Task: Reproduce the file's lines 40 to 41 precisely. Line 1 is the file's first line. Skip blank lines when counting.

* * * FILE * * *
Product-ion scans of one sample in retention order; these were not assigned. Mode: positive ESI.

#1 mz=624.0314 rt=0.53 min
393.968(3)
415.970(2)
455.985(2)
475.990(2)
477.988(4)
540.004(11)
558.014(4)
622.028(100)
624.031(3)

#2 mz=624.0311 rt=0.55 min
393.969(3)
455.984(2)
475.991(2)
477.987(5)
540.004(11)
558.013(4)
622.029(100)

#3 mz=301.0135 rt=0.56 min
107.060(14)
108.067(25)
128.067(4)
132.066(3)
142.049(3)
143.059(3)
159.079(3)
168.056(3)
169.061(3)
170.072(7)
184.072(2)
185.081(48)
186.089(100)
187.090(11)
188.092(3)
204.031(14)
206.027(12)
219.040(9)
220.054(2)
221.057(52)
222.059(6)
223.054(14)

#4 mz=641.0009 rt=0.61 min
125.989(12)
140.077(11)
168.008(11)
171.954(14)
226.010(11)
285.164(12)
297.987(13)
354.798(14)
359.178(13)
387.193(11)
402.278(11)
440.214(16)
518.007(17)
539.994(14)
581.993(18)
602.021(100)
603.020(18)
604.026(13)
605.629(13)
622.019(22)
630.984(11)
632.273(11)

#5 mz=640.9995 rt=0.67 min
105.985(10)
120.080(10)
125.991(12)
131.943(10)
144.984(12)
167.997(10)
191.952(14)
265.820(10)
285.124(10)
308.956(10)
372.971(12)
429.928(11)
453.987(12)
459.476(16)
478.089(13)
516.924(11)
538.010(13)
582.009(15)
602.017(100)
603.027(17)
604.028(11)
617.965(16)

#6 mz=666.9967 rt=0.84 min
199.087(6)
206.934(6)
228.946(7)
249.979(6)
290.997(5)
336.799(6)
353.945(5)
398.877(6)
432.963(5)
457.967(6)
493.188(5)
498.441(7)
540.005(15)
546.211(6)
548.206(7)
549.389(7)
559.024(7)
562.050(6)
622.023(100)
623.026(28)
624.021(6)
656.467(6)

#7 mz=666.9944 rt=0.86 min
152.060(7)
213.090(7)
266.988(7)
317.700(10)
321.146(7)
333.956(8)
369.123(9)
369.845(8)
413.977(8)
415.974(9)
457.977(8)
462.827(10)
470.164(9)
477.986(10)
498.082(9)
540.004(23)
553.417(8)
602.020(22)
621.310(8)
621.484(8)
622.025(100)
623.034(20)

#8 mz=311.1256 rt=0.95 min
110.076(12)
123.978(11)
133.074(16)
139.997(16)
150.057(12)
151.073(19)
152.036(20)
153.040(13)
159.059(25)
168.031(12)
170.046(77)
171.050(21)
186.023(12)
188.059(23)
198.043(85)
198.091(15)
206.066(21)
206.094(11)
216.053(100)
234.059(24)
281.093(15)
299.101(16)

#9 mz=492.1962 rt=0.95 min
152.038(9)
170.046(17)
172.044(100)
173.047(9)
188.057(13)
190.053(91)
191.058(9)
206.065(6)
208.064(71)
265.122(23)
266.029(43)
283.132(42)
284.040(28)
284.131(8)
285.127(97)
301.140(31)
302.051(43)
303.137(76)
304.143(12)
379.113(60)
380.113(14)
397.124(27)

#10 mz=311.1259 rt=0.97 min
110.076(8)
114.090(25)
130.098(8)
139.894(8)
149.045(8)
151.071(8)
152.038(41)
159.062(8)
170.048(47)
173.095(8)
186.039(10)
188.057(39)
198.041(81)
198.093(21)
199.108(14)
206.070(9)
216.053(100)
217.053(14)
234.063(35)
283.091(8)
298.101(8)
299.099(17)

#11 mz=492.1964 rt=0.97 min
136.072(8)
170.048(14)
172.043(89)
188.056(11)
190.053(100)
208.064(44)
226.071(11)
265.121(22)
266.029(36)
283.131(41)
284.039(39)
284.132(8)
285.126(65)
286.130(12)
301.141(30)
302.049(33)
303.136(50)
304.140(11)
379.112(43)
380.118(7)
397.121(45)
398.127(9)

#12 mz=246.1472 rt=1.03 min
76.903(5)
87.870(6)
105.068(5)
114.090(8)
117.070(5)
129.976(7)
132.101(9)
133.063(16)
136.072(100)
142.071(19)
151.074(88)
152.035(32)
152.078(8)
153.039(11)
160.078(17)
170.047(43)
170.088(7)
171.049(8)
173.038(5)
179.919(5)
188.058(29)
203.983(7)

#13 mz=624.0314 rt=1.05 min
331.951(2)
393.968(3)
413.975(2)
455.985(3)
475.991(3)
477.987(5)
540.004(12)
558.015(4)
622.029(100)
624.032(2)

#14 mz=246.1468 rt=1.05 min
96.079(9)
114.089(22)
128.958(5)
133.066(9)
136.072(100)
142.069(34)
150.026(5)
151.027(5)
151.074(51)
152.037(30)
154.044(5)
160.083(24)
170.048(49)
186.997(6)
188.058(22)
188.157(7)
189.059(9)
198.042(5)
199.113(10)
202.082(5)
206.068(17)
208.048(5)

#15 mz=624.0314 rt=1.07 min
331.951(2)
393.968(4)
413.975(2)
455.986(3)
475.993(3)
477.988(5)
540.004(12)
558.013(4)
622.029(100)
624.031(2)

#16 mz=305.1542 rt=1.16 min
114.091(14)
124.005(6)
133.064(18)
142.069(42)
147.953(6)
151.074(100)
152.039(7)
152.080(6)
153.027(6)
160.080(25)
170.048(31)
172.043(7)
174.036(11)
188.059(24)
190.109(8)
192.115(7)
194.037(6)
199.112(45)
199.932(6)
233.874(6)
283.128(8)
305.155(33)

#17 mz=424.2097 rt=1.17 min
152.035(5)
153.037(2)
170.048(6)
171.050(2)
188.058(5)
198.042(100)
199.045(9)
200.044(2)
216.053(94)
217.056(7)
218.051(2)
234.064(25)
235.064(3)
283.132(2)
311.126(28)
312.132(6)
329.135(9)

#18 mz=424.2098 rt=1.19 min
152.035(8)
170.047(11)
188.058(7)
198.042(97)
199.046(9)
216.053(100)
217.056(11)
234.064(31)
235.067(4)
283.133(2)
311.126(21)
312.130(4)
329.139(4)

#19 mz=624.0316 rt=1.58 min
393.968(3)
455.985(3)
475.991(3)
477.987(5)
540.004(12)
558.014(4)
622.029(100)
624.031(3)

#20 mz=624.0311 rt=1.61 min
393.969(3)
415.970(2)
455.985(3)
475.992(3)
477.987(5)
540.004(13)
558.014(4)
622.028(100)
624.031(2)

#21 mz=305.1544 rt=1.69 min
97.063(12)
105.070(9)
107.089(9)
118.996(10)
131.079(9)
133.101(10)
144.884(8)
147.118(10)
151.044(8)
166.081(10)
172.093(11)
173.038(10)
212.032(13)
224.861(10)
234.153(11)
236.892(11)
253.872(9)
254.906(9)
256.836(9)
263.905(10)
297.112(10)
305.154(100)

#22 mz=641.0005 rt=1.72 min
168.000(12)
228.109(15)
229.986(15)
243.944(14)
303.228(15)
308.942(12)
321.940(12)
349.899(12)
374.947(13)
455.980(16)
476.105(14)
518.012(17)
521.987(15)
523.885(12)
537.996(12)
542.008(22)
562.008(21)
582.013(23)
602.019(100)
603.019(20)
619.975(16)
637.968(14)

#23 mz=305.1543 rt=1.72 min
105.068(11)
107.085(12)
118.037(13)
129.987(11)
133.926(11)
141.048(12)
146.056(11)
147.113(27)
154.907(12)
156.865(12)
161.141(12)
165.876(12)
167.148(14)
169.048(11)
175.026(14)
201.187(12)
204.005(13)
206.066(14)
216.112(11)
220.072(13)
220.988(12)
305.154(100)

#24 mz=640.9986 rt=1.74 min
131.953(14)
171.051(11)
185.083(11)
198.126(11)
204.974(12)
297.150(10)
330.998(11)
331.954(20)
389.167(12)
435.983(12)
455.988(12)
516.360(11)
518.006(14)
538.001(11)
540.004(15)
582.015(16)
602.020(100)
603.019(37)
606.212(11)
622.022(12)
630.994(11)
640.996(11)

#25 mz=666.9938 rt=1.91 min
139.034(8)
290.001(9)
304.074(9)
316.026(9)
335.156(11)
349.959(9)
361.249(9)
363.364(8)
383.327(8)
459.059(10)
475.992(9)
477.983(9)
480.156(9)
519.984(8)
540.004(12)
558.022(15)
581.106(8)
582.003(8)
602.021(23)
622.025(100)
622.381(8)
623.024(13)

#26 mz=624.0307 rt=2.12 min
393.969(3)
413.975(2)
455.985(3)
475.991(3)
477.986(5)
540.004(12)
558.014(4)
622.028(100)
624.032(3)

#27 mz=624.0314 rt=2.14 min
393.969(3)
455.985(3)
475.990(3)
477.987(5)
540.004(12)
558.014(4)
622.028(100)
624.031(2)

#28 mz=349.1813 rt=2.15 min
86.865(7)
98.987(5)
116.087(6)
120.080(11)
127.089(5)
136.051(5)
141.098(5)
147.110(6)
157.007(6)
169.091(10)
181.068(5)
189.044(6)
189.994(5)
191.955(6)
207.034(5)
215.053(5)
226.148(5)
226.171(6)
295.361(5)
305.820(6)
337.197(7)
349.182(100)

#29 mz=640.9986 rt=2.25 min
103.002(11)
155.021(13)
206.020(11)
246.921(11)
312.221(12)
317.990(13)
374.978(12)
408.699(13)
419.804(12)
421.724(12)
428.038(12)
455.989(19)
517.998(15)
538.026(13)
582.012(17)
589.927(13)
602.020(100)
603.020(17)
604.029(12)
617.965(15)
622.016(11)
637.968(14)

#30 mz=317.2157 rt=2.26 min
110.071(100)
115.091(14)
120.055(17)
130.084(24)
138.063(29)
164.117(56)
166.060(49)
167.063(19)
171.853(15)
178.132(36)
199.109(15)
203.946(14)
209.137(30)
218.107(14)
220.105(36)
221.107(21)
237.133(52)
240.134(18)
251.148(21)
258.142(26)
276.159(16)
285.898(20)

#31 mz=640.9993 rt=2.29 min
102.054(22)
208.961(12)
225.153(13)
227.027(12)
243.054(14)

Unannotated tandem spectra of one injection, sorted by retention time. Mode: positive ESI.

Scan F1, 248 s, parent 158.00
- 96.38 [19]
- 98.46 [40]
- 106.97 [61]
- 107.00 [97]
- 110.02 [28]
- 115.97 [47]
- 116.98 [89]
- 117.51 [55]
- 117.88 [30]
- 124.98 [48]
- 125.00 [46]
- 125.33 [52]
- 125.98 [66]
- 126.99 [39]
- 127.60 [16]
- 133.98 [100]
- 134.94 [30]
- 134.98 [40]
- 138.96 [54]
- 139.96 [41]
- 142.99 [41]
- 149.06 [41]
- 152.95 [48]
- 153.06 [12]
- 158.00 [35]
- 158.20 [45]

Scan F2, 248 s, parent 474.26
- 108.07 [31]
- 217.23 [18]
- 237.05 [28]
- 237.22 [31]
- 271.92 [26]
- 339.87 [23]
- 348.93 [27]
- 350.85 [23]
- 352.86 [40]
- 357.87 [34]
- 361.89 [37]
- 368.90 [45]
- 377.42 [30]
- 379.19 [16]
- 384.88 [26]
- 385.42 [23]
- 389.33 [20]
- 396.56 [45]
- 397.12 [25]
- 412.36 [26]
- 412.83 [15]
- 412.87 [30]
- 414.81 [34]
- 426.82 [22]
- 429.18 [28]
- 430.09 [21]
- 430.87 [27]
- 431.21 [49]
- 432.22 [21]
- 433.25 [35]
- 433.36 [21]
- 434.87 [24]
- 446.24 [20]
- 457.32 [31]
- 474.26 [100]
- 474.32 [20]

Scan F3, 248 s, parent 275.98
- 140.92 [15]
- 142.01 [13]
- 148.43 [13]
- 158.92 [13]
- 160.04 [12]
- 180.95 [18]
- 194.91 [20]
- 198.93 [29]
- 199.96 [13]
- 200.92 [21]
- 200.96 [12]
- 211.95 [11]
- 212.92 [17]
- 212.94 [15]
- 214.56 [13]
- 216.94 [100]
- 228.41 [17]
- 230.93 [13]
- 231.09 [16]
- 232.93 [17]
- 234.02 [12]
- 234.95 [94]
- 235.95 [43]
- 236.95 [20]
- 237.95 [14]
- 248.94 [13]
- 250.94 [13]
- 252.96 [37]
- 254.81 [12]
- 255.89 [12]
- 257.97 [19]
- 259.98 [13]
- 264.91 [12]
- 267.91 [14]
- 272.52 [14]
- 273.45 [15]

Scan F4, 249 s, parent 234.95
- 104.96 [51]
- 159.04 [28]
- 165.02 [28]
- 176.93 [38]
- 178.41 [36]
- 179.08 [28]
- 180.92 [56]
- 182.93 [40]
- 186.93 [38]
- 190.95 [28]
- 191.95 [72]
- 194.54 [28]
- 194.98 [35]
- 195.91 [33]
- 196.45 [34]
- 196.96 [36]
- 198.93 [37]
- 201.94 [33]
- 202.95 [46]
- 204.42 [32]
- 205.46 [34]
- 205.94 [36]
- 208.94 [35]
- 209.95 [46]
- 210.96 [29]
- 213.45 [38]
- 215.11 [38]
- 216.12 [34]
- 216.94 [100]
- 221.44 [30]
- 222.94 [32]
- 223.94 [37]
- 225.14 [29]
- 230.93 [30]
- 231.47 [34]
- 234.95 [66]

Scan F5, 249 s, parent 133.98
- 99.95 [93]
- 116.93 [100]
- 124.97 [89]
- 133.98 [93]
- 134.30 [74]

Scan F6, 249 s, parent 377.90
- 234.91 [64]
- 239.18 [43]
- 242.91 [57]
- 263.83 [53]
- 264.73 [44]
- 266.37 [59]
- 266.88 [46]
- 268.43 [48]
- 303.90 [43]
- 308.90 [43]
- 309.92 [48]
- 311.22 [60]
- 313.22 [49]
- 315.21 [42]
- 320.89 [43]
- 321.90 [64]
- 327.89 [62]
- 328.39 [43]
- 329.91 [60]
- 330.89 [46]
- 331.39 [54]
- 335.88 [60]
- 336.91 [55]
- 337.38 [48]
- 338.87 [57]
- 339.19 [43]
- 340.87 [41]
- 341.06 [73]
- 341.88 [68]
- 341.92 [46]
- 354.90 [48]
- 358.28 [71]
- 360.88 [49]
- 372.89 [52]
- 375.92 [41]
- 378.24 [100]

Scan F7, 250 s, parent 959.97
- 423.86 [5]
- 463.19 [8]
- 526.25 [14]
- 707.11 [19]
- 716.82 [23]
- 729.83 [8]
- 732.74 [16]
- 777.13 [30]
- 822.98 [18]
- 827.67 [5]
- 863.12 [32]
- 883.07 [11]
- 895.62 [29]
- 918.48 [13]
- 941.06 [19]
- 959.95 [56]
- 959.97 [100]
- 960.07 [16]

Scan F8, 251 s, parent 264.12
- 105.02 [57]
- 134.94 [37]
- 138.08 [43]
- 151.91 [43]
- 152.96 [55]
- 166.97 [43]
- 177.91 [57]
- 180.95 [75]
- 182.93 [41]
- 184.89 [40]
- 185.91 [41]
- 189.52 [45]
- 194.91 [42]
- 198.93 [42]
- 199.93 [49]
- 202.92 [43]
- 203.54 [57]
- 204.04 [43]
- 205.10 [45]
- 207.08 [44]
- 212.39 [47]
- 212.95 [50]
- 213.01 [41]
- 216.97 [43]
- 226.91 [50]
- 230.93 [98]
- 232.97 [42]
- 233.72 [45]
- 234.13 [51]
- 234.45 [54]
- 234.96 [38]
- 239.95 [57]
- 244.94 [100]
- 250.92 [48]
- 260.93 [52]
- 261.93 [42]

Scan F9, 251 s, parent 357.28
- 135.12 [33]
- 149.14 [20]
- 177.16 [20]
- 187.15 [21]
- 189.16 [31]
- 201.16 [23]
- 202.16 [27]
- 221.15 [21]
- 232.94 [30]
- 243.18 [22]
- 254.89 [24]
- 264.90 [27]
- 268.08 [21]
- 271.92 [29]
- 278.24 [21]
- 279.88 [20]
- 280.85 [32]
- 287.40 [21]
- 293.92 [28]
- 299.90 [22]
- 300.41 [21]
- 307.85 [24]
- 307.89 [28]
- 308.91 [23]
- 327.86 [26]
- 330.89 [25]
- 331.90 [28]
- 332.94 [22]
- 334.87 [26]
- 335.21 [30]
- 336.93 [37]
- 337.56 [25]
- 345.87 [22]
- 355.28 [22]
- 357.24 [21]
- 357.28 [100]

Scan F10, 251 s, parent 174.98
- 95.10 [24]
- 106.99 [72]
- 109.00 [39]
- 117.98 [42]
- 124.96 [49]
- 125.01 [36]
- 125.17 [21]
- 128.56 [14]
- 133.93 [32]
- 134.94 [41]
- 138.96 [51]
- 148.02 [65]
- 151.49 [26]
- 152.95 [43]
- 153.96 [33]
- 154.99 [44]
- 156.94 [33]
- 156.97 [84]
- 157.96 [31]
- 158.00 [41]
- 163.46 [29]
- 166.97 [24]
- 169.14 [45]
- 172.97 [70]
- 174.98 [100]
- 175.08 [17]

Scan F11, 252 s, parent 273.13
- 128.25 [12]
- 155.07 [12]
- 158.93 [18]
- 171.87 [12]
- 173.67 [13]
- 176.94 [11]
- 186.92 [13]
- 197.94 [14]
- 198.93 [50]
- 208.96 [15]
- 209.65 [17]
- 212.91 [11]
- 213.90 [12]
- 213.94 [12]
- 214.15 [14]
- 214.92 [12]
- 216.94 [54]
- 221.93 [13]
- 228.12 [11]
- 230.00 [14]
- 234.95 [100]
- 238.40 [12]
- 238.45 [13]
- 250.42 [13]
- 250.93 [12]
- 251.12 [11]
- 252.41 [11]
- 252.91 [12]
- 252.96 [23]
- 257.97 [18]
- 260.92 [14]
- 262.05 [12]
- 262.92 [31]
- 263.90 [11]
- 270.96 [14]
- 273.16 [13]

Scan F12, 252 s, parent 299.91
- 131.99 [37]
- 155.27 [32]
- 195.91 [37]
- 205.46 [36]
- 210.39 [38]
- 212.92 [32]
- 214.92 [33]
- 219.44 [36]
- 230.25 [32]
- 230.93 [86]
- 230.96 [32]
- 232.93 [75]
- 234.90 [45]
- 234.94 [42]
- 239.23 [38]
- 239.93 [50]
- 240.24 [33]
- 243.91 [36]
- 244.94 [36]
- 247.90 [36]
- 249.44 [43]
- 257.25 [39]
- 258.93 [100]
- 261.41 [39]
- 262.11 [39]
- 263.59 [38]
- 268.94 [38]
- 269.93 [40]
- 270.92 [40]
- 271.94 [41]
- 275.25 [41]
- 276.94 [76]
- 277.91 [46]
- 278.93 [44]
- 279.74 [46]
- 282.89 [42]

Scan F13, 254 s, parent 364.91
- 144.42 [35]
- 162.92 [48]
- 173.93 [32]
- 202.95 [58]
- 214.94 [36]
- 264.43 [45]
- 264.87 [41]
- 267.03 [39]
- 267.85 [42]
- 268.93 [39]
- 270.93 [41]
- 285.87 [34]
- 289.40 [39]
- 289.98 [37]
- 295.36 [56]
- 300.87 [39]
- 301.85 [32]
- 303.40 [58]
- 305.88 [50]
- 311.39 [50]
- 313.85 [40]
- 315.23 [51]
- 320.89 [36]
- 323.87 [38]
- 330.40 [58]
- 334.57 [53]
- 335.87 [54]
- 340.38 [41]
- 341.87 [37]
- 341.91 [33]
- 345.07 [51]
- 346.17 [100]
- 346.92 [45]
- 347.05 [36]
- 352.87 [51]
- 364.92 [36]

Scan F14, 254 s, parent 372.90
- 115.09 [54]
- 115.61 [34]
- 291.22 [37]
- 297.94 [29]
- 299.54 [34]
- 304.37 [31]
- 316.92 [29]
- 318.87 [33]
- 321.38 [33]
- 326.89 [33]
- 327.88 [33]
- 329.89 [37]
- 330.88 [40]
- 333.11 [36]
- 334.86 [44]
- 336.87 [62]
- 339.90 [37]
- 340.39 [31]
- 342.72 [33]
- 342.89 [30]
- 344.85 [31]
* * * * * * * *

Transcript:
221.057(52)
222.059(6)